When it comes to neighbor disputes over parking, legal action is often the last resort. One of the steps laid out above is often effective in resolving parking issues.

However, in some cases, you may need to go further. If your neighbor keeps trespassing on your property, or if a parking dispute becomes a way your neighbor harasses you, you may consider suing your neighbor.

Depending on your situation, you might sue for money damages in a small claims court or seek an injunction for your neighbor to stop their activity.

Questions for an Attorney

If you face a parking dispute and think you may need to take legal action, getting good legal advice is essential. Many attorneys provide initial free consultations to prospective clients. These meetings are a great resource for both attorney and client because it allows the attorney to hear the facts of the case while the client can determine if the attorney meets their needs.

The best way to decide whether an attorney is the right fit is by asking informed questions. Here are some good questions to ask during your initial conversations:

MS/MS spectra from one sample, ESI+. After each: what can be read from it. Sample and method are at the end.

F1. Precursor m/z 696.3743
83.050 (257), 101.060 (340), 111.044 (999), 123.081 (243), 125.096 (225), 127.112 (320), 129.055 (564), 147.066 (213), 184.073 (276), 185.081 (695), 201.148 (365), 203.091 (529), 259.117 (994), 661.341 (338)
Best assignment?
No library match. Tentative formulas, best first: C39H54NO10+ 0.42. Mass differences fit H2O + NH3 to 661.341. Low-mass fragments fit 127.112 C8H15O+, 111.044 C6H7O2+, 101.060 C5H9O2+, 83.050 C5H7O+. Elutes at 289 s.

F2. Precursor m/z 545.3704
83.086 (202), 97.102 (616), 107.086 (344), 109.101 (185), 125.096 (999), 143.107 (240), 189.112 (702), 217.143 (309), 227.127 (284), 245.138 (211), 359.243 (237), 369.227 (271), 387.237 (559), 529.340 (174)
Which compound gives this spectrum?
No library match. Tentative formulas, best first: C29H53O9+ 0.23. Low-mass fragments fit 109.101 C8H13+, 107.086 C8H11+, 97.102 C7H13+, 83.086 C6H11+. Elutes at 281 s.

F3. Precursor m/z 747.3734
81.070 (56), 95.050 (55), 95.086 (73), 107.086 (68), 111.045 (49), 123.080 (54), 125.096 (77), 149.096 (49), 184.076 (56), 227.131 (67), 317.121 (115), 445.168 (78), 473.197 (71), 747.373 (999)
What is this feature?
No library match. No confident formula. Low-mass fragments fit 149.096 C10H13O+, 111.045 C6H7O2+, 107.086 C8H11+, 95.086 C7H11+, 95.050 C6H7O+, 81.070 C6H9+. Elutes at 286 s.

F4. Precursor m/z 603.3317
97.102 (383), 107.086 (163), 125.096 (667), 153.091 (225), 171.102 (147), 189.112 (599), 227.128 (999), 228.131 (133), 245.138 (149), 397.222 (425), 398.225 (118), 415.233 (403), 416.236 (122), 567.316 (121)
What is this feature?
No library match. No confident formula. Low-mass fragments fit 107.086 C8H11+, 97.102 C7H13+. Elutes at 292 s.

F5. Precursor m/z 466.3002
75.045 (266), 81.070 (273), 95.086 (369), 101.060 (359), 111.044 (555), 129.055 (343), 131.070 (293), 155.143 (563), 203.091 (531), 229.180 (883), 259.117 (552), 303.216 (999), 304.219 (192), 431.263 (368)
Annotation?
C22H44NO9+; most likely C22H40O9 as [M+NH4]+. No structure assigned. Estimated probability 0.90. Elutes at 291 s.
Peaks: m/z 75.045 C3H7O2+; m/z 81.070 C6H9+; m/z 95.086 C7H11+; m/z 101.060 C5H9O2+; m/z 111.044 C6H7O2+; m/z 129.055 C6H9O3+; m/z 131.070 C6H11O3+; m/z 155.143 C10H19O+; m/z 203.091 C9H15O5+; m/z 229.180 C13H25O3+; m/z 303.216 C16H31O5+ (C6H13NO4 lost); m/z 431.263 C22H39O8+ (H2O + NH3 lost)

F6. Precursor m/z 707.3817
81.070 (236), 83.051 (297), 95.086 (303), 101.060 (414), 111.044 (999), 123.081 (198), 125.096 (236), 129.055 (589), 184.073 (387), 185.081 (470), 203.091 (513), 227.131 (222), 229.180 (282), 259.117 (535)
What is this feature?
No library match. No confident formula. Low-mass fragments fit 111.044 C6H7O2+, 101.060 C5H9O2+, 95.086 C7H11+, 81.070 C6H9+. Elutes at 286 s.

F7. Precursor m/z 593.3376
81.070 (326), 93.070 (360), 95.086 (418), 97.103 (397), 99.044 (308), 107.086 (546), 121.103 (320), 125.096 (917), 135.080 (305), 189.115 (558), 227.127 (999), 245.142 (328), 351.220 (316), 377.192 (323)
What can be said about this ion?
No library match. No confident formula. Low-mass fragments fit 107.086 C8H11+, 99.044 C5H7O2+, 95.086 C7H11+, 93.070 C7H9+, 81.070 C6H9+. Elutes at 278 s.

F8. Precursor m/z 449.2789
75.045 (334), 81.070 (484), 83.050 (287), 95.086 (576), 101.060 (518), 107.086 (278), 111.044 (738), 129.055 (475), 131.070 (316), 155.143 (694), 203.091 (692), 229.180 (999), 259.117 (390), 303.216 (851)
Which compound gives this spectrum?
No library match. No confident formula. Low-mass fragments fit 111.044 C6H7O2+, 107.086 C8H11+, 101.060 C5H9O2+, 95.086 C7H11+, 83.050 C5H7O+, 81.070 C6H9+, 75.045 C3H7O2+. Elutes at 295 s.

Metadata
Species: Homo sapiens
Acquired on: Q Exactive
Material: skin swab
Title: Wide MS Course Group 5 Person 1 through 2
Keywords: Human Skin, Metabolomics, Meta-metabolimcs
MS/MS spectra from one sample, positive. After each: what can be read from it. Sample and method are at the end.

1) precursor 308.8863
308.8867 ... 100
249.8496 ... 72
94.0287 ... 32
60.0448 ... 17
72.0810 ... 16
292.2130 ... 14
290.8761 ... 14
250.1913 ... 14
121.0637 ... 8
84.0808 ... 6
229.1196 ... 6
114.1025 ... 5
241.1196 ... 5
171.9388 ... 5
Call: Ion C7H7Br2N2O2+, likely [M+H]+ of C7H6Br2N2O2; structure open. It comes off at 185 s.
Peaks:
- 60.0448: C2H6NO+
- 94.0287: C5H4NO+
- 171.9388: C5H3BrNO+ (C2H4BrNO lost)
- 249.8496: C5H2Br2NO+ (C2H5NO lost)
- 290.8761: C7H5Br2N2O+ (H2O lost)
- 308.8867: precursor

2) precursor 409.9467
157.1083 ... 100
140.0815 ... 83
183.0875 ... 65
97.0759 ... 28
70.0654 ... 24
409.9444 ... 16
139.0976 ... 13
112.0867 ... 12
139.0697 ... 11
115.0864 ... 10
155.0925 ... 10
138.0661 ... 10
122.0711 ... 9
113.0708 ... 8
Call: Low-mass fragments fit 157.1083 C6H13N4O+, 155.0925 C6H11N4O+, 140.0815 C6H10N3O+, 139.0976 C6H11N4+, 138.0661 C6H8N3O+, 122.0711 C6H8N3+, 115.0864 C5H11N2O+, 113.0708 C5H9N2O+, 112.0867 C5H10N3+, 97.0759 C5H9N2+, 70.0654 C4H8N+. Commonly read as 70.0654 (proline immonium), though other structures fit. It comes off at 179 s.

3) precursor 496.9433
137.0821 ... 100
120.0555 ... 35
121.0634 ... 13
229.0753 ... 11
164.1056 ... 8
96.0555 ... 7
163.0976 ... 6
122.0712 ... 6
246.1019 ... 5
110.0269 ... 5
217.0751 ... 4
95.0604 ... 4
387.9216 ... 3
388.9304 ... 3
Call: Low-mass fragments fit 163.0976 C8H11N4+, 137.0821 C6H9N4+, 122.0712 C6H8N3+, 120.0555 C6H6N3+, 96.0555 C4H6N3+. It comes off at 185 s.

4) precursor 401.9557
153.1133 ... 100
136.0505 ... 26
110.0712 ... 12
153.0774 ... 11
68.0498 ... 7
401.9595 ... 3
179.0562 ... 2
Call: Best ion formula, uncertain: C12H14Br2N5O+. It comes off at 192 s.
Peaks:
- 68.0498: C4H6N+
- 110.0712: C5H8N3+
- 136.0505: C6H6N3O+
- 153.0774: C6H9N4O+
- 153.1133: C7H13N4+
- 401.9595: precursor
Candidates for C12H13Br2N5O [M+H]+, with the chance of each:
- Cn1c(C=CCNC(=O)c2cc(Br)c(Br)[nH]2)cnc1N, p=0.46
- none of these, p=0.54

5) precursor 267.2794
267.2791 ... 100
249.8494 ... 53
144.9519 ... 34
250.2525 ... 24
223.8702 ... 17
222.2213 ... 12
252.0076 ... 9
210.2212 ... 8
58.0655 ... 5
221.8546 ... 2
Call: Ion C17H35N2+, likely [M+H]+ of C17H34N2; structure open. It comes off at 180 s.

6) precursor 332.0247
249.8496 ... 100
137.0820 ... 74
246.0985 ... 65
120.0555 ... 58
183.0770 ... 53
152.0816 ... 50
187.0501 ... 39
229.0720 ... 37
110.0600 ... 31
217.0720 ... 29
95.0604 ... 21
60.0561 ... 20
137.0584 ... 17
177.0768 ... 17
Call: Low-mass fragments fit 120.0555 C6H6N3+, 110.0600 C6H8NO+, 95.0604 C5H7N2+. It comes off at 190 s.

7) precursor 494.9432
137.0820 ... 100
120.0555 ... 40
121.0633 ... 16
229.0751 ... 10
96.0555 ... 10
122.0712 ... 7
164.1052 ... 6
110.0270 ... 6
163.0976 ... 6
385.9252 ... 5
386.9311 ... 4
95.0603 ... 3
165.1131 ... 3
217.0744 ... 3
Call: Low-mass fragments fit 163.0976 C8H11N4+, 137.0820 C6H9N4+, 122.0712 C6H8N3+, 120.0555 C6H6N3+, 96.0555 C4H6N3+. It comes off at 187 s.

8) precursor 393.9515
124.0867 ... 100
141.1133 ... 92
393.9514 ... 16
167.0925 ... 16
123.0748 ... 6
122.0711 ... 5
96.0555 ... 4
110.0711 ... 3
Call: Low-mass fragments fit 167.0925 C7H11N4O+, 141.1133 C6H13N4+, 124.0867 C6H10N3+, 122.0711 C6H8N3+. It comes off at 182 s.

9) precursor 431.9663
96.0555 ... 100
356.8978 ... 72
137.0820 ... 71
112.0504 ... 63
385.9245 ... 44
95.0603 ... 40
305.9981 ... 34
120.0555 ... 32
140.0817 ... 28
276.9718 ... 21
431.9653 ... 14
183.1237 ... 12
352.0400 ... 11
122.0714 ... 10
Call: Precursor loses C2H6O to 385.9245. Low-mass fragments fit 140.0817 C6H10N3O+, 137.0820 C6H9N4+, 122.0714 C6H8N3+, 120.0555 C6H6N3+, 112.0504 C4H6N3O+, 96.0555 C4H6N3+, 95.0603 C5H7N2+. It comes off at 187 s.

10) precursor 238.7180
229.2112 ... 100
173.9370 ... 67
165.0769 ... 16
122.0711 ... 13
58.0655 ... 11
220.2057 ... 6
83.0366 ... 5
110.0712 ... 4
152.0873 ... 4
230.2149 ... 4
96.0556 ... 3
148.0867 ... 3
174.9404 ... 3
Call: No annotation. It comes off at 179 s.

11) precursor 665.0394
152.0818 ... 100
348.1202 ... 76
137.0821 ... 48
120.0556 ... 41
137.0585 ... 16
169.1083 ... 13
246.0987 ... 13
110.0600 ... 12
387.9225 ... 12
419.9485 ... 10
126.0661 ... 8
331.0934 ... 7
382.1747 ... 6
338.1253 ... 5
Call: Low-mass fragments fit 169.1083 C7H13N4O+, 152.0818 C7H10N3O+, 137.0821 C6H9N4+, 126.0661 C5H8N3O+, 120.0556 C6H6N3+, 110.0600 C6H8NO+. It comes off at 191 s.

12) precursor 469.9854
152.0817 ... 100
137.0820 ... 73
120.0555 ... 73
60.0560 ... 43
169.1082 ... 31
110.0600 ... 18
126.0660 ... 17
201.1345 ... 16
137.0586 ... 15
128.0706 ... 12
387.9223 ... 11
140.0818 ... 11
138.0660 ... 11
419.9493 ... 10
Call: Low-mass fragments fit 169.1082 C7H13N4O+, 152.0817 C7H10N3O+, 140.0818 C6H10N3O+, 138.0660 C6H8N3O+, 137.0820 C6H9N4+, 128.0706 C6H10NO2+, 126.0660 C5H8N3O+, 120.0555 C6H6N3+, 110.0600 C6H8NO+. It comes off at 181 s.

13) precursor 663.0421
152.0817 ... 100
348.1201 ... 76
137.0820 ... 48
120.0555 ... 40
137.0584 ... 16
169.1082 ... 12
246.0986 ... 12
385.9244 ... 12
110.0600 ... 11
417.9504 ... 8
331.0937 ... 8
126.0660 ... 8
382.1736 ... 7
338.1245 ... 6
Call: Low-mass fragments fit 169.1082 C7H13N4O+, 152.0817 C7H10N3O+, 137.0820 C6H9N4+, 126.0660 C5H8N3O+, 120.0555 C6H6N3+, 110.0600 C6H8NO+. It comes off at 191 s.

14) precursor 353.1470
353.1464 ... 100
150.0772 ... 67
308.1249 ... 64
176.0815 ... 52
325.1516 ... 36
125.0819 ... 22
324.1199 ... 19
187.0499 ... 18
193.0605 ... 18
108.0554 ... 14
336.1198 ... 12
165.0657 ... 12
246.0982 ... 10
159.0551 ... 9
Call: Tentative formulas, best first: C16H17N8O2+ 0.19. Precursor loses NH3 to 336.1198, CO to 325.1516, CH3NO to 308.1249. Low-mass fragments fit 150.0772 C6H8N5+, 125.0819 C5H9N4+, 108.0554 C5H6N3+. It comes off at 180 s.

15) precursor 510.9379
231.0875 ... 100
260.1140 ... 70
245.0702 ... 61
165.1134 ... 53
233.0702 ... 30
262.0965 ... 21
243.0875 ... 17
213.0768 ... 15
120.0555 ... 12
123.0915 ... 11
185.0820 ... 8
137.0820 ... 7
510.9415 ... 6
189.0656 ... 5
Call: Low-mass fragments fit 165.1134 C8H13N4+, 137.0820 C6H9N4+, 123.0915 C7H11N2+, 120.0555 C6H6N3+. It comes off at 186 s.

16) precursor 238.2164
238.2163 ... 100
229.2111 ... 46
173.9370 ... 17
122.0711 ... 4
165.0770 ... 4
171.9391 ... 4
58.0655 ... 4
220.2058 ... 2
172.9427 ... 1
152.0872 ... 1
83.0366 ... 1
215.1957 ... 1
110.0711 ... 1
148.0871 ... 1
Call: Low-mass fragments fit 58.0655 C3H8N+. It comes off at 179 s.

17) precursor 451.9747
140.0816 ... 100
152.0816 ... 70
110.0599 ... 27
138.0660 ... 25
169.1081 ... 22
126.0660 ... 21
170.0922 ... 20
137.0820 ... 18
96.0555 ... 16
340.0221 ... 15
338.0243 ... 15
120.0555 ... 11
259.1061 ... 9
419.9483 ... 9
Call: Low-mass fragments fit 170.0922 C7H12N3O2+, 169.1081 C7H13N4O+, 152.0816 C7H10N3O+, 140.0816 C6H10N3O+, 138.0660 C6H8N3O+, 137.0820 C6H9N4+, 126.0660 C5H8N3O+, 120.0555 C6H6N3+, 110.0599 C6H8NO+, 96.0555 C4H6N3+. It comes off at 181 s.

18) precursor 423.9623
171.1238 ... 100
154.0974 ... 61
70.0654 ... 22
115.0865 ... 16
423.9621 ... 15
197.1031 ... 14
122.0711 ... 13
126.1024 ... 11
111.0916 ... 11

• What is your fee, and what options for billing do you offer?
  • What would be my best course of action for settling this dispute?
  • What is the likelihood of success in a lawsuit given my situation and the facts?
  • What are all the legal services you offer?
  • Do you have experience in cases like mine?

Finding the Right Attorney For Your Needs

It is essential to approach the right type of attorney—someone who can give you legal help through your entire case. To do so, you can visit the Super Lawyers directory and use the search box to find a lawyer based on your legal issue or location. 

For legal advice in a parking dispute, you may want to consider looking for a lawyer who practices real estate law.